Last year, it was the wp-login.php brute force attack where bots kept trying to log on to websites by guessing the user name and password.
A basic step in protecting a WordPress website is not to have a user called ‘admin’.
For the last two weeks, there has been a wave of new attacks.
The new brute force attack tries to exploit XMLRPC in WordPress.
I was seeing thousands of requests to /xmlrpc.php per minute today.
I immediately went to cloudflare control panel and changed the Basic protection level to “I am under attack”. This gave me some breathing space while I figured out how to deal with this.
My first guess was to simply deny http access to that file.
deny from all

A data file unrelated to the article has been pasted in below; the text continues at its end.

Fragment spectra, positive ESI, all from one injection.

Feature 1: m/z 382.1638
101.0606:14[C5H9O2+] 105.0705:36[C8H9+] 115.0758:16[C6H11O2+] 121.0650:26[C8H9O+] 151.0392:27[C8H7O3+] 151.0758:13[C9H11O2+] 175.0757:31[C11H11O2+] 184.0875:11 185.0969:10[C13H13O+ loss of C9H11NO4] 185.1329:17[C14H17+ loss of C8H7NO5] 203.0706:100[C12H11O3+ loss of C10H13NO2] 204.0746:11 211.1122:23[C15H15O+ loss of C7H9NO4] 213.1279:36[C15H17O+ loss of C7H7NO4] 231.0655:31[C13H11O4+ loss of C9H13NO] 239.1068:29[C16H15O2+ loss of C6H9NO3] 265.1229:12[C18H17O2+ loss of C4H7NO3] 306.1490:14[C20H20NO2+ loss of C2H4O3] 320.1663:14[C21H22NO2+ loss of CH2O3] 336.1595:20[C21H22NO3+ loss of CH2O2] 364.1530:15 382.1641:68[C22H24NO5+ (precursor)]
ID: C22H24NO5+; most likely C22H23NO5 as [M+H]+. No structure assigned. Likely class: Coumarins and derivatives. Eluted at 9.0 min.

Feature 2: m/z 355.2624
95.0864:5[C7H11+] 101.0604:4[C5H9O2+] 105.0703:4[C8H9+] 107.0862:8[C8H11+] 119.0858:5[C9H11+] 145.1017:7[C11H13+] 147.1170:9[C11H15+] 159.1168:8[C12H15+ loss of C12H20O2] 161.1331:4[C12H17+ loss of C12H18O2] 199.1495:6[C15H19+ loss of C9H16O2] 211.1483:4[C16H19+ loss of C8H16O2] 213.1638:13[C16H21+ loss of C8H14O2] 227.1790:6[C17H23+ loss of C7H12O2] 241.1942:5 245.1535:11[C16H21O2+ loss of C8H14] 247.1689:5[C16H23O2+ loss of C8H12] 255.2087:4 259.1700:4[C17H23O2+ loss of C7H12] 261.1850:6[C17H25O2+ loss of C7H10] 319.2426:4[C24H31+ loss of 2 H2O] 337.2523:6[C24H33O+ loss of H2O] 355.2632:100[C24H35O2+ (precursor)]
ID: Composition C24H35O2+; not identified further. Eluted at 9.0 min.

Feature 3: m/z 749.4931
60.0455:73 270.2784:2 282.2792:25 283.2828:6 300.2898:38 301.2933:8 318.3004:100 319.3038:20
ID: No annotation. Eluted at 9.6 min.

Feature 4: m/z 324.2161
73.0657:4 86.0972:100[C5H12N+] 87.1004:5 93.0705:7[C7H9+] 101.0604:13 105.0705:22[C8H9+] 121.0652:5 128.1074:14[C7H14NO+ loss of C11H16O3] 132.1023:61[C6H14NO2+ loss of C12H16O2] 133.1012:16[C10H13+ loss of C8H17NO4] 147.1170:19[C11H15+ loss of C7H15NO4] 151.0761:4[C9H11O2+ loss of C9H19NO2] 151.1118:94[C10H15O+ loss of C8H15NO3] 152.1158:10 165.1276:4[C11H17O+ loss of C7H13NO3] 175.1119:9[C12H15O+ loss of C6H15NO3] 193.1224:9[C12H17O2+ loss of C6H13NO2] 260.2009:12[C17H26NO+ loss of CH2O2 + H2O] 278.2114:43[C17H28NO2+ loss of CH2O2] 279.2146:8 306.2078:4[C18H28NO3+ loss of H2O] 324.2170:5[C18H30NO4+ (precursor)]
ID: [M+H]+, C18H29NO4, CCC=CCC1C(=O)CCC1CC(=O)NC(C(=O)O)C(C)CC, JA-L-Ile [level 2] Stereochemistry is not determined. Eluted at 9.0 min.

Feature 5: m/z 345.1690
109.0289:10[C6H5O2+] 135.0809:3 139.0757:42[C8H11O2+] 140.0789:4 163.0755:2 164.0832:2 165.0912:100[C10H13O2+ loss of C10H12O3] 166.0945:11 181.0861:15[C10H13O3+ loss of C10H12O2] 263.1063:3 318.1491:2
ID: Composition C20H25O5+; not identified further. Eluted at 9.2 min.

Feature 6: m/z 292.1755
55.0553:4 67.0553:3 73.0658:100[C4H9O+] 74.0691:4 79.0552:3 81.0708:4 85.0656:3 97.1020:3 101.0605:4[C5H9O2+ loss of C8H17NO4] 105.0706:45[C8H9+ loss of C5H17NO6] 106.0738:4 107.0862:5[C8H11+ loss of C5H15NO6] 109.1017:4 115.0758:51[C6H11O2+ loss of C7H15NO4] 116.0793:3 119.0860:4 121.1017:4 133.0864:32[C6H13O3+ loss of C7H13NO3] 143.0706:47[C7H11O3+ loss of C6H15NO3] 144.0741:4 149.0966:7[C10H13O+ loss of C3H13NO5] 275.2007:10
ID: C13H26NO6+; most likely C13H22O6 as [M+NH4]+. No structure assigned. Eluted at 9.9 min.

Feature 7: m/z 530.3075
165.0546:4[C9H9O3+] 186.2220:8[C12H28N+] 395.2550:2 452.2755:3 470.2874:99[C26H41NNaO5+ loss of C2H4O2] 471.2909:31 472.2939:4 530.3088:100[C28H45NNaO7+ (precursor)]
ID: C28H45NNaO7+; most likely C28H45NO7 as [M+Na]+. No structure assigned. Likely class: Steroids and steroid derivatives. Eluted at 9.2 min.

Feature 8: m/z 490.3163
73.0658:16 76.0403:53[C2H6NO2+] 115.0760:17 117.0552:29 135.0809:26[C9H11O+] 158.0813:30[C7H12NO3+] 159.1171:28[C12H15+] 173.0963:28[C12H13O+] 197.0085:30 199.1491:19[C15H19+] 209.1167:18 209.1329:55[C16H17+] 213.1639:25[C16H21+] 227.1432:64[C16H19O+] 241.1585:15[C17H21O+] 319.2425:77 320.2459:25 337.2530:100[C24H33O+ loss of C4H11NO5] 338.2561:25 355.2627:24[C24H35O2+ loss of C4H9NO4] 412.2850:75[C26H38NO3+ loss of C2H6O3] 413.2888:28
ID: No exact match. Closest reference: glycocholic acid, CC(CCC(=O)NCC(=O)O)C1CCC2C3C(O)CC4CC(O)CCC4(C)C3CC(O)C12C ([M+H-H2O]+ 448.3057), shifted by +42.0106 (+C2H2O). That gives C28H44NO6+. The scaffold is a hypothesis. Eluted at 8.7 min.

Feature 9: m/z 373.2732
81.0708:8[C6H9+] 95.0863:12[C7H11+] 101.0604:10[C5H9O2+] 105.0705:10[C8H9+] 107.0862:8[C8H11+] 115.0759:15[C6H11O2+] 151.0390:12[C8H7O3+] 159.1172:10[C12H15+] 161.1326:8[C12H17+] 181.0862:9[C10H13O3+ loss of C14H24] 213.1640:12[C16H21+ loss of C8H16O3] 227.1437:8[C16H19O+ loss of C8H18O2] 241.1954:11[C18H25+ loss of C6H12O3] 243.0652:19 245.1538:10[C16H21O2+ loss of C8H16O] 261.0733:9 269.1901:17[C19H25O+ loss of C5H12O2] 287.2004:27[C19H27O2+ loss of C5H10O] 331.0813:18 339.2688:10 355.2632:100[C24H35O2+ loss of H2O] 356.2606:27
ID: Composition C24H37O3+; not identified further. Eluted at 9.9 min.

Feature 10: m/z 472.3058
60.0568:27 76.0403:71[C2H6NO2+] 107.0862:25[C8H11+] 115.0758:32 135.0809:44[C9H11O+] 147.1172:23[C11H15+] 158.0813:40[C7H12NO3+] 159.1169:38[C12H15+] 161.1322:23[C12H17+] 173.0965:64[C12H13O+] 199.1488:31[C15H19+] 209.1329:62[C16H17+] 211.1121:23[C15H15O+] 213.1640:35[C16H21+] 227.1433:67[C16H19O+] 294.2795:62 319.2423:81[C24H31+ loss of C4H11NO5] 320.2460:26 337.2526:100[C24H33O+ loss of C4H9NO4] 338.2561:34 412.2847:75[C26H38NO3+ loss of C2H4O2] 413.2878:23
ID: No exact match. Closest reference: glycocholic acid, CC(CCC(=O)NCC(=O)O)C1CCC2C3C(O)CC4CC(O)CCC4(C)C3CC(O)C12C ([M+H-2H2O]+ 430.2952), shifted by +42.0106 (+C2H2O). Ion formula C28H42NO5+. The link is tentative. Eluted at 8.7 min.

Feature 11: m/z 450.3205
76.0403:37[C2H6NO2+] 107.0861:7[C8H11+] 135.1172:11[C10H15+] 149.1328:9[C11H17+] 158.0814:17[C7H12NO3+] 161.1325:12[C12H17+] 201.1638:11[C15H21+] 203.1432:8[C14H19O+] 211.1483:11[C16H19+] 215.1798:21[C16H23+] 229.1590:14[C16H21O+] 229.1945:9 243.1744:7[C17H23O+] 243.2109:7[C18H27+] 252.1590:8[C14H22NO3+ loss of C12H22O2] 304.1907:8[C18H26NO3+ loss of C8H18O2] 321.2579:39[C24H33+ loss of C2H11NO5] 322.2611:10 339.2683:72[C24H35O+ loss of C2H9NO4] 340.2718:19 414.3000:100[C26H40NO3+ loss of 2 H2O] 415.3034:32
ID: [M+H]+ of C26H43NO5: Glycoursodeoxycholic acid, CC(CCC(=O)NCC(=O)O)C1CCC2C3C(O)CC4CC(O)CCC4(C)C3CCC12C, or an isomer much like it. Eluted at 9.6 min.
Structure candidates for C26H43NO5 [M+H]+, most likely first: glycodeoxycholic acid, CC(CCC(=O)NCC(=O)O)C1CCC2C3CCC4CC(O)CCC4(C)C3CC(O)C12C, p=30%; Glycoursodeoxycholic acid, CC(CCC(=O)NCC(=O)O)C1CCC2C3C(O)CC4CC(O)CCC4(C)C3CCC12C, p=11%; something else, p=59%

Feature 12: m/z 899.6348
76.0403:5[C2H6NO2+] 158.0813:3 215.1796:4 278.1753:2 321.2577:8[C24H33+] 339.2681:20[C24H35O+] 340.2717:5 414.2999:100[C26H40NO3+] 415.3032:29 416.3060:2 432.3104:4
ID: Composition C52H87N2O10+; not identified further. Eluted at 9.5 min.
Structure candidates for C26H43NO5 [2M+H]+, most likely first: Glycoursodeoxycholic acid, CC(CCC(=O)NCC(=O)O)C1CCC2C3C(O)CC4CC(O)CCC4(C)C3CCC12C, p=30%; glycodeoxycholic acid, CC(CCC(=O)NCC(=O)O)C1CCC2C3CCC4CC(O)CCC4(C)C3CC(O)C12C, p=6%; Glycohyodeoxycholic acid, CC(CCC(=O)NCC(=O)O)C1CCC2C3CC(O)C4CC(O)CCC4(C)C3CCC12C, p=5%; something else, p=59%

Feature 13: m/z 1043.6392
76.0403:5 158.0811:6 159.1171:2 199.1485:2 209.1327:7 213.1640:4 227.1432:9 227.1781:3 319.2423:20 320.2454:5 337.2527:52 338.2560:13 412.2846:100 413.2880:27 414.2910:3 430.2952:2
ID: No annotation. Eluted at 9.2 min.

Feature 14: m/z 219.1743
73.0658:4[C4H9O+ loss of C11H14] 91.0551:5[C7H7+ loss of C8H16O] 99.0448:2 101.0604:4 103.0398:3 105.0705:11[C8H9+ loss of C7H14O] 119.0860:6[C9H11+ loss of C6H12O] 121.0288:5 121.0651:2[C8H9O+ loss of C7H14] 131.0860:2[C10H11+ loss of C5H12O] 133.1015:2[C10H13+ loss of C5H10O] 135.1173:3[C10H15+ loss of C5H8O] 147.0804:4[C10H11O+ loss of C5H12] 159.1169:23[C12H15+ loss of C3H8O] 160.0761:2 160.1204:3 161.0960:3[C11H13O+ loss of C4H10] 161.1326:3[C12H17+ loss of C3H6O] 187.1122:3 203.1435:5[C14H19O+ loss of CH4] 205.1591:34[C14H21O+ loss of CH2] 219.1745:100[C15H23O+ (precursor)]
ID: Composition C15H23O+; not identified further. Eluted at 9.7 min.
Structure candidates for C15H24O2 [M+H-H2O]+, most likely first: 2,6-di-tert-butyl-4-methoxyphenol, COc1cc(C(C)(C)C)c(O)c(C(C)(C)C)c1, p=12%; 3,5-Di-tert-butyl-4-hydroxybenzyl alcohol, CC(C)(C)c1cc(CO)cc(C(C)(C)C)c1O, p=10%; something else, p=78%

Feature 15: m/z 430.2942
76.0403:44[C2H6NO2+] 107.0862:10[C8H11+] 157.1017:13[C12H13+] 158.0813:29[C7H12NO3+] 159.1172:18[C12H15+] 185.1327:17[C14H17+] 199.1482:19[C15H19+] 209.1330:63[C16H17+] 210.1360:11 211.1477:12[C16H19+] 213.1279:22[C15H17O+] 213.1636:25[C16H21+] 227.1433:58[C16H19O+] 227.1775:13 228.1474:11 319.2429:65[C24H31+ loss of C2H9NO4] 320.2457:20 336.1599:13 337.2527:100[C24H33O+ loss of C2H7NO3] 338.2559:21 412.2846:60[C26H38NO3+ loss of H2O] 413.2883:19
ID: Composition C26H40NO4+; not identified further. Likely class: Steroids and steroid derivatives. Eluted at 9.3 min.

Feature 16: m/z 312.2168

However, this isn’t very effective as it will generate a mass amount of 404 pages which WordPress still has to process. It is no better than deleting the file itself.
As a final resort, I used a htaccess rule to redirect access away from the file.
The advantage of this is no high CPU or memory usage.
I added the following code to my .htaccess file
RewriteRule ^xmlrpc\.php$ "http\:\/\/0\.0\.0\.0\/" [R=301,L]
This is not an optimal permanent solution but it will have to do for now unless someone has a better suggestion 🙂 . The attack itself lasted over 8 hours.
Update: The vulnerability that caused this denial of service has been fixed in WordPress 3.9.2 and the above workaround should no longer be needed.